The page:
University of Cambridge > Talks.cam > Zangwill Club > The representational-hierarchical view of cognition: implications for amnesia, interference and Alzheimer's Disease

The representational-hierarchical view of cognition: implications for amnesia, interference and Alzheimer's Disease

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Tea and Cakes available in 2nd Floor Seminar Room from 4pm

The prevailing paradigm in cognitive neuroscience assumes that the brain can best be understood as consisting of modules specialised for different psychological functions. Within the field of memory, we assume modules for different kinds of memory. The most influential version of this view posits a module called the “medial temporal lobe memory system” which operates in the service of declarative memory. This system can be contrasted with a separate “perceptual representation system” in the ventral visual stream, which is critical for perceptual learning and memory, an example of nondeclarative function. In this talk, I will suggest that a potentially better way to understand the ventral visual-perirhinal-hippocampal stream is as a hierarchically organised representational continuum. According to this representational-hierarchical view, cognition, perception, memory, and indeed amnesia may be understood by considering the content and organization of stimulus representations in the brain. This view makes specific predictions related to classic issues in amnesia research, namely whether amnesia is due to a deficit of encoding, storage or retrieval, and the related issue of the role of interference in amnesia. It further suggests that, in general, rather than trying to map psychological functions onto brain modules, we could benefit by instead attempting to understand the functions of brain regions in terms of the representations they contain, and the computations they perform.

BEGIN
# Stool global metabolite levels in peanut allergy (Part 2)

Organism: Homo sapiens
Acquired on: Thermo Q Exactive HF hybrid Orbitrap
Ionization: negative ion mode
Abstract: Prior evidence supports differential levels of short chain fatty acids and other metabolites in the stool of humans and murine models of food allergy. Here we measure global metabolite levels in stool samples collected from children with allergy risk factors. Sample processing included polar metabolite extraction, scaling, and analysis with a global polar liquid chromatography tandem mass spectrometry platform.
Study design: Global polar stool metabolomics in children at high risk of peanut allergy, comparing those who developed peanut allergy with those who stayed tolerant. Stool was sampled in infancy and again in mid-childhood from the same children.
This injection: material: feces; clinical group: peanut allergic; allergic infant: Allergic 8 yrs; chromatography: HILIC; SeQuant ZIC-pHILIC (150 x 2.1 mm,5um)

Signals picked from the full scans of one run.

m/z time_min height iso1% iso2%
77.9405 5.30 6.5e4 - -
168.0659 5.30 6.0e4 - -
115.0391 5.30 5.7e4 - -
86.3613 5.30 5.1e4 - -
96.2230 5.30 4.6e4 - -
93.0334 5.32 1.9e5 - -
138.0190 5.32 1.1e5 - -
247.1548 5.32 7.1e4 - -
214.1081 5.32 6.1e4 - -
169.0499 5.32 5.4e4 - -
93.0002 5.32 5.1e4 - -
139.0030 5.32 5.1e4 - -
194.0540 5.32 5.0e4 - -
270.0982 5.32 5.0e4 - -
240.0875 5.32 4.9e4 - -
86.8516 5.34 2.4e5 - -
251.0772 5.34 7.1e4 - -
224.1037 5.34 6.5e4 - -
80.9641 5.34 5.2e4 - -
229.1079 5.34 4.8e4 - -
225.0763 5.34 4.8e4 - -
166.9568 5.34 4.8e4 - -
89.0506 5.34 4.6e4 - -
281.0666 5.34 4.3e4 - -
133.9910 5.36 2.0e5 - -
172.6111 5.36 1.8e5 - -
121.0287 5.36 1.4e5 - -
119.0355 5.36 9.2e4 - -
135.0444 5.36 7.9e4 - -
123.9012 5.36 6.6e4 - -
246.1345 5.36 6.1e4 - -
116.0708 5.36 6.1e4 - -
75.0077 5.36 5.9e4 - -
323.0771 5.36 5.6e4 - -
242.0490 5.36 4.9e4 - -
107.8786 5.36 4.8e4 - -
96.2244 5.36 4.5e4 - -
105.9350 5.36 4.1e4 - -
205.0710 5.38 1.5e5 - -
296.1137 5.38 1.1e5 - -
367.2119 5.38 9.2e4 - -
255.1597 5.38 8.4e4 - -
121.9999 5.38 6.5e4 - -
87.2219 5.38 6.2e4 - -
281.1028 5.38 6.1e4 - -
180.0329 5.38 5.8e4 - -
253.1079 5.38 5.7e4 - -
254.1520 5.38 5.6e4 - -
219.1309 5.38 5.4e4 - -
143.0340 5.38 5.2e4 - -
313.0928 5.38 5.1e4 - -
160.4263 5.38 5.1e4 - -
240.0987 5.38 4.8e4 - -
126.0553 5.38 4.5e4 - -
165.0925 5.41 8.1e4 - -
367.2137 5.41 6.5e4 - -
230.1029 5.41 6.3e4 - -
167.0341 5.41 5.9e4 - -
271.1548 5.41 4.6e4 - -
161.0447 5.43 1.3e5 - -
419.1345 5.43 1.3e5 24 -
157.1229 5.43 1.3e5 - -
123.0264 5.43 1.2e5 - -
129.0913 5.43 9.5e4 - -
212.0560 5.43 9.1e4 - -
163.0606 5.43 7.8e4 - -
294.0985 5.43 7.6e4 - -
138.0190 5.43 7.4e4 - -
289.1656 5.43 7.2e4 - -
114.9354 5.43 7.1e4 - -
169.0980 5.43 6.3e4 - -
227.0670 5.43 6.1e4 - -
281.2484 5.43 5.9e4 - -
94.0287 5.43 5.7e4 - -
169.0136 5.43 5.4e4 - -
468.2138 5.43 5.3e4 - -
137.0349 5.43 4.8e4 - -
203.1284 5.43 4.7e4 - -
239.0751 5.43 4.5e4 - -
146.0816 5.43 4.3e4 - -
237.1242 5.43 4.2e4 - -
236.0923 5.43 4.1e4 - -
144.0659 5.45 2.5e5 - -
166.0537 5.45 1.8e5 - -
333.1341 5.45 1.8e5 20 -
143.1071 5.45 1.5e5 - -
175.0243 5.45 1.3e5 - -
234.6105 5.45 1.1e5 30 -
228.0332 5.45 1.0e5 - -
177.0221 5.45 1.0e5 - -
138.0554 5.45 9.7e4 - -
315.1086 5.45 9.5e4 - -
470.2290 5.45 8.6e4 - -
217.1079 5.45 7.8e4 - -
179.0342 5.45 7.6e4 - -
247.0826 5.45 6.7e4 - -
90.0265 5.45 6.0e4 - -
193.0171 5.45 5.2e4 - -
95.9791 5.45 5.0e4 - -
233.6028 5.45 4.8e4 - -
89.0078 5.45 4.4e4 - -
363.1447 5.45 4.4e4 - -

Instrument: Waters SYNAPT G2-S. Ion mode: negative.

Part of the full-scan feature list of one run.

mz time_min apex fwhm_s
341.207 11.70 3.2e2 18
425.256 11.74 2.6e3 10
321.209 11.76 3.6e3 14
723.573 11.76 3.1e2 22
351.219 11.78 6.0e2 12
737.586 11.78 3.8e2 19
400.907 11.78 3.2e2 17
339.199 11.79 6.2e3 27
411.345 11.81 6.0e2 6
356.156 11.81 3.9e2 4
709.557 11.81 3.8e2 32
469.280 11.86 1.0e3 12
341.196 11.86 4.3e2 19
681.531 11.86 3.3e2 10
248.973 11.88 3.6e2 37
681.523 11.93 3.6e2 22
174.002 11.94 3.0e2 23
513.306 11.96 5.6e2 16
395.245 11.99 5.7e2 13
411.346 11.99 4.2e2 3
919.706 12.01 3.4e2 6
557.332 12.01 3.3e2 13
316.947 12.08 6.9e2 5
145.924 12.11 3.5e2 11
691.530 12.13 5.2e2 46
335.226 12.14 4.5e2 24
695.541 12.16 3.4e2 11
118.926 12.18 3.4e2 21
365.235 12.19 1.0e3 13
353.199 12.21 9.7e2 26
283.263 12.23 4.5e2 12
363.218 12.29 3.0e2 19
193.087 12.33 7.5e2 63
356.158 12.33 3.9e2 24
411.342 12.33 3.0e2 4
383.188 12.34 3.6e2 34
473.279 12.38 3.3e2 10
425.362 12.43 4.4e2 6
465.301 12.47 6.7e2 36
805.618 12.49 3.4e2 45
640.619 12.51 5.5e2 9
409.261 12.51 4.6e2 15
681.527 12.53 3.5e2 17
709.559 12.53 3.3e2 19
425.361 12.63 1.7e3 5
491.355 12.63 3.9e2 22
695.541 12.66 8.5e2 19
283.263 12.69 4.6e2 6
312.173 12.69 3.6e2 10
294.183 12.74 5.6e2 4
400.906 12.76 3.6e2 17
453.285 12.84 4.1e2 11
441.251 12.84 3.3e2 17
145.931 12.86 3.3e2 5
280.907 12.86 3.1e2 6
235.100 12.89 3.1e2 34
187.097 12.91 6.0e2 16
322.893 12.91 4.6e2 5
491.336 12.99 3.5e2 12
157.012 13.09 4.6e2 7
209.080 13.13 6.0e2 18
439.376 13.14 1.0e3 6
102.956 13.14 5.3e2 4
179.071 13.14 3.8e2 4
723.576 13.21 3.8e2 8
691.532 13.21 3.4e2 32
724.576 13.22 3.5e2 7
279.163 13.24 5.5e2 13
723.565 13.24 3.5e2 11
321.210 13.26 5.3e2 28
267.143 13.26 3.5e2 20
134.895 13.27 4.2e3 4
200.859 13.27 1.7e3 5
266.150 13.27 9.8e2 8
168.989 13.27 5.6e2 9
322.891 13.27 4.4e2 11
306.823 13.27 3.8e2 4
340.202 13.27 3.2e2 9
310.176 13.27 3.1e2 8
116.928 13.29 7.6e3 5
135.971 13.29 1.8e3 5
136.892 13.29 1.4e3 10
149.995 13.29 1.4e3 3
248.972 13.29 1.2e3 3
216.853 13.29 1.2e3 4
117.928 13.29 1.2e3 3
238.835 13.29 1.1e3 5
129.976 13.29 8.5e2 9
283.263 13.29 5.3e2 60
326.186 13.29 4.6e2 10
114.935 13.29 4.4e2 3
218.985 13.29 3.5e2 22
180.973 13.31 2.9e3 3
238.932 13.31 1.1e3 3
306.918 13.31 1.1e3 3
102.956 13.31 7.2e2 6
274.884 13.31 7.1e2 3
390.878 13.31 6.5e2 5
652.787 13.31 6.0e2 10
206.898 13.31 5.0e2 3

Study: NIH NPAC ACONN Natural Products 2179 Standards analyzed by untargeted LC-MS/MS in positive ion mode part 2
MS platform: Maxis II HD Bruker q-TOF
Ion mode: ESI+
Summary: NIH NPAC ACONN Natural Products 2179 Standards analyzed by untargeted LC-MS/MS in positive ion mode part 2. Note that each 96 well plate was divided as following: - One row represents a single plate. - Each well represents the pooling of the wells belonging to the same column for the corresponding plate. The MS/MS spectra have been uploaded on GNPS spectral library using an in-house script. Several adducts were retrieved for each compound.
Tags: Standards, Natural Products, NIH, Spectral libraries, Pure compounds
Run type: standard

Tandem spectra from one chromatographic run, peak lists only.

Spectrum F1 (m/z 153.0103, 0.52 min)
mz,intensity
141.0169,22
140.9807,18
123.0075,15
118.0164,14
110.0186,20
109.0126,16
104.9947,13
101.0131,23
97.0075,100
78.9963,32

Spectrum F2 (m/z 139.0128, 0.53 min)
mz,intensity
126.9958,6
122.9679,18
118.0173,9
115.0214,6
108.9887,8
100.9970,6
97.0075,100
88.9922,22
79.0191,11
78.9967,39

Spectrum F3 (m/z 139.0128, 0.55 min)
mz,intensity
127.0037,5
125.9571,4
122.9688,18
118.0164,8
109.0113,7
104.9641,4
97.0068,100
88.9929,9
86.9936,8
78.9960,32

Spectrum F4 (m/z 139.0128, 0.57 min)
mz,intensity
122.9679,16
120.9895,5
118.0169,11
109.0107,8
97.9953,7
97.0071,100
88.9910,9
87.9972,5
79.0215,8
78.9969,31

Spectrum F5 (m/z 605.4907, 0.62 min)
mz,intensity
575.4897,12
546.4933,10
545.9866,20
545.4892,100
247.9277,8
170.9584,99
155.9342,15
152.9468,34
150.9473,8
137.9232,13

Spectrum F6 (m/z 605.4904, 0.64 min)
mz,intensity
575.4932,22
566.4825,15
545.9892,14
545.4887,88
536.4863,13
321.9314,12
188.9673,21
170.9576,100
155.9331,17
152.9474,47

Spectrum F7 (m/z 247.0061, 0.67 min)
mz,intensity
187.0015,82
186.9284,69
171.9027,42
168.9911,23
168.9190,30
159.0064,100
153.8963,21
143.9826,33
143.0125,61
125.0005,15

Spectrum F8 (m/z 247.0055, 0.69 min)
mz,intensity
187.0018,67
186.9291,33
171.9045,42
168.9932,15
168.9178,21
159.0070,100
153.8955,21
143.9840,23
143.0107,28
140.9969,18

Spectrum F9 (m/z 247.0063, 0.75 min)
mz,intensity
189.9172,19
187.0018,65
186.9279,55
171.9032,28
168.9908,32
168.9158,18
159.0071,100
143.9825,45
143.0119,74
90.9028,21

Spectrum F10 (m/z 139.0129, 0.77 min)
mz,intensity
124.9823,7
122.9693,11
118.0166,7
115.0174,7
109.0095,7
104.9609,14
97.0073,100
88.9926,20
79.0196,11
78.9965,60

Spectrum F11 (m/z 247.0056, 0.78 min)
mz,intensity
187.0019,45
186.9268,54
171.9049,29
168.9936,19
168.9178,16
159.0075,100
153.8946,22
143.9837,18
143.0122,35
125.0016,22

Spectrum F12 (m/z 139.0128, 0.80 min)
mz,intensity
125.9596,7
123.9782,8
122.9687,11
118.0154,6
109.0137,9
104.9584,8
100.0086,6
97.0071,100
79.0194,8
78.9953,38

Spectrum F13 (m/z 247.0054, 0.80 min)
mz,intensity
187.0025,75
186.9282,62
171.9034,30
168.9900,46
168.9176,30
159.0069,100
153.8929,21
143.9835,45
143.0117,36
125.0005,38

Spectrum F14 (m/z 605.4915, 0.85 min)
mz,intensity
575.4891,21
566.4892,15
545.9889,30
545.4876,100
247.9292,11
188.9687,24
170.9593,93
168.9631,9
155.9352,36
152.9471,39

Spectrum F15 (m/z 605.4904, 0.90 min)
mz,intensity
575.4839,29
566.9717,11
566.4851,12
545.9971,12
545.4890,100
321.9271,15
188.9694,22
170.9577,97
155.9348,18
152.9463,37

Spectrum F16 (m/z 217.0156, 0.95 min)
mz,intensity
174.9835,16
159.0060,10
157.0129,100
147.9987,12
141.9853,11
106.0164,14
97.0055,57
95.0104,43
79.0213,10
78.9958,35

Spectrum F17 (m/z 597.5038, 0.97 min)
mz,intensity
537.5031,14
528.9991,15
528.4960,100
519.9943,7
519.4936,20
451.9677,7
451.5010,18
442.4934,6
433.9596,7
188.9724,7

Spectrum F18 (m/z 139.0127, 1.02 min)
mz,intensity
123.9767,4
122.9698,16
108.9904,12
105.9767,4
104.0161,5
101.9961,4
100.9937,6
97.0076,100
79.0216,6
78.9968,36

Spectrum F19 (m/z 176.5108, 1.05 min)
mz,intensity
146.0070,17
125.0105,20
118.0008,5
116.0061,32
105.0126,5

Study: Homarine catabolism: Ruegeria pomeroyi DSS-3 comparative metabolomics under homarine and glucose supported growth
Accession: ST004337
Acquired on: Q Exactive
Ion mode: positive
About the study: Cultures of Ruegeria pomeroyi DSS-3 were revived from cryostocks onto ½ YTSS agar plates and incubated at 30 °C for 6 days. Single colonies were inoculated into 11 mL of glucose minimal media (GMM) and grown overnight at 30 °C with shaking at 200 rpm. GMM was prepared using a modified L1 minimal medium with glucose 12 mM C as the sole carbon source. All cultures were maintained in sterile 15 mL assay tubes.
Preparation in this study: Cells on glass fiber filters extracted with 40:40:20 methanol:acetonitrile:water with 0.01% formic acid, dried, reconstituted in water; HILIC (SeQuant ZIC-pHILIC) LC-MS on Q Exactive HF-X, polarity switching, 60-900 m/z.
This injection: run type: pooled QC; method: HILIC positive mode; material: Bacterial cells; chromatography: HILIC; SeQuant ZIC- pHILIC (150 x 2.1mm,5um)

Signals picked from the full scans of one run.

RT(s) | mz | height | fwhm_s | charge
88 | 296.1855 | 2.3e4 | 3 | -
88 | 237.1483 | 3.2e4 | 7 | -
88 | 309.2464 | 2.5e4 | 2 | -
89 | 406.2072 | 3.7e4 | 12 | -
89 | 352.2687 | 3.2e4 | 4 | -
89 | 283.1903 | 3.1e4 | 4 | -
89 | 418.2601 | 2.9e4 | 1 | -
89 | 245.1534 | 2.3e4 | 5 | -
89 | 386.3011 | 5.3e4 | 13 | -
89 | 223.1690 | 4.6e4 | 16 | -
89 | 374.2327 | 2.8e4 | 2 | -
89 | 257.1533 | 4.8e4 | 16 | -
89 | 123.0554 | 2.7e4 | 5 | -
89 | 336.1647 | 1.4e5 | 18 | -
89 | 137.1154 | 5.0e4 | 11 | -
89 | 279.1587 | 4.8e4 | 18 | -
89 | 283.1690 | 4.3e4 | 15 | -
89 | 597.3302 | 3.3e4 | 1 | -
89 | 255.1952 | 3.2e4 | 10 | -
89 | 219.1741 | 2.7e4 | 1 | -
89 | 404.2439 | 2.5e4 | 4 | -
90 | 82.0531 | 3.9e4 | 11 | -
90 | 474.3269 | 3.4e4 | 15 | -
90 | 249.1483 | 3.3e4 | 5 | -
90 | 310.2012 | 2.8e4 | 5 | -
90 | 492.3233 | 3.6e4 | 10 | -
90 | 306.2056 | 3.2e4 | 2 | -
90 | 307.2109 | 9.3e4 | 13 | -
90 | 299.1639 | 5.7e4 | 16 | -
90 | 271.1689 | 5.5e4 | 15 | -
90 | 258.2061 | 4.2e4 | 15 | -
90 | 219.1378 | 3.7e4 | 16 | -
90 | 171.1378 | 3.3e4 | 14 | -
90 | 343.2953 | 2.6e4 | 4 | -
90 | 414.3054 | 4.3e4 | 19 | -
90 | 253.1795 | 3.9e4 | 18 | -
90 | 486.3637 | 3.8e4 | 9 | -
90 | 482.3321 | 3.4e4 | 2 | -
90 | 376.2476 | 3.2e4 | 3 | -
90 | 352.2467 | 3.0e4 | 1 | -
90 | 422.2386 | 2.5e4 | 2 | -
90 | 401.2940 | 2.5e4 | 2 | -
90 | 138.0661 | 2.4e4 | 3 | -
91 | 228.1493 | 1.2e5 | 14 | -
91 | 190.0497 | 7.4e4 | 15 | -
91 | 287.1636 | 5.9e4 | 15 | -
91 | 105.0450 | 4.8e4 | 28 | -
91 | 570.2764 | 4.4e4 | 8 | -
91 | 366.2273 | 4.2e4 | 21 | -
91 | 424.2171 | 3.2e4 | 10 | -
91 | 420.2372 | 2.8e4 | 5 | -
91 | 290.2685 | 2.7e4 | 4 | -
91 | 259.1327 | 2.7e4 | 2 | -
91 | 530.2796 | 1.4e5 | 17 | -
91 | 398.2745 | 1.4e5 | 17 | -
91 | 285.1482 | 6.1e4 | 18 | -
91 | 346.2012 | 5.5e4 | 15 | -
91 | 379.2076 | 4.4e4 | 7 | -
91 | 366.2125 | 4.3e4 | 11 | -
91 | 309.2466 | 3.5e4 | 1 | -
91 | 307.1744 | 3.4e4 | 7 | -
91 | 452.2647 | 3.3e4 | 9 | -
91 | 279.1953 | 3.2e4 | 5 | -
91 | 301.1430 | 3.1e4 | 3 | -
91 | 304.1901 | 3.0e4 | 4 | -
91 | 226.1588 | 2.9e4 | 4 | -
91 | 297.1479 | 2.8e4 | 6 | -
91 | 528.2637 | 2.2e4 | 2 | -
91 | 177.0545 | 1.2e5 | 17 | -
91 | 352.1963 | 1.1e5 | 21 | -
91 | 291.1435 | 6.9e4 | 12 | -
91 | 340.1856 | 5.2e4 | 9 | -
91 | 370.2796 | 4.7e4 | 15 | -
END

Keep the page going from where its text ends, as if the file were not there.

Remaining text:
This talk is part of the Zangwill Club series.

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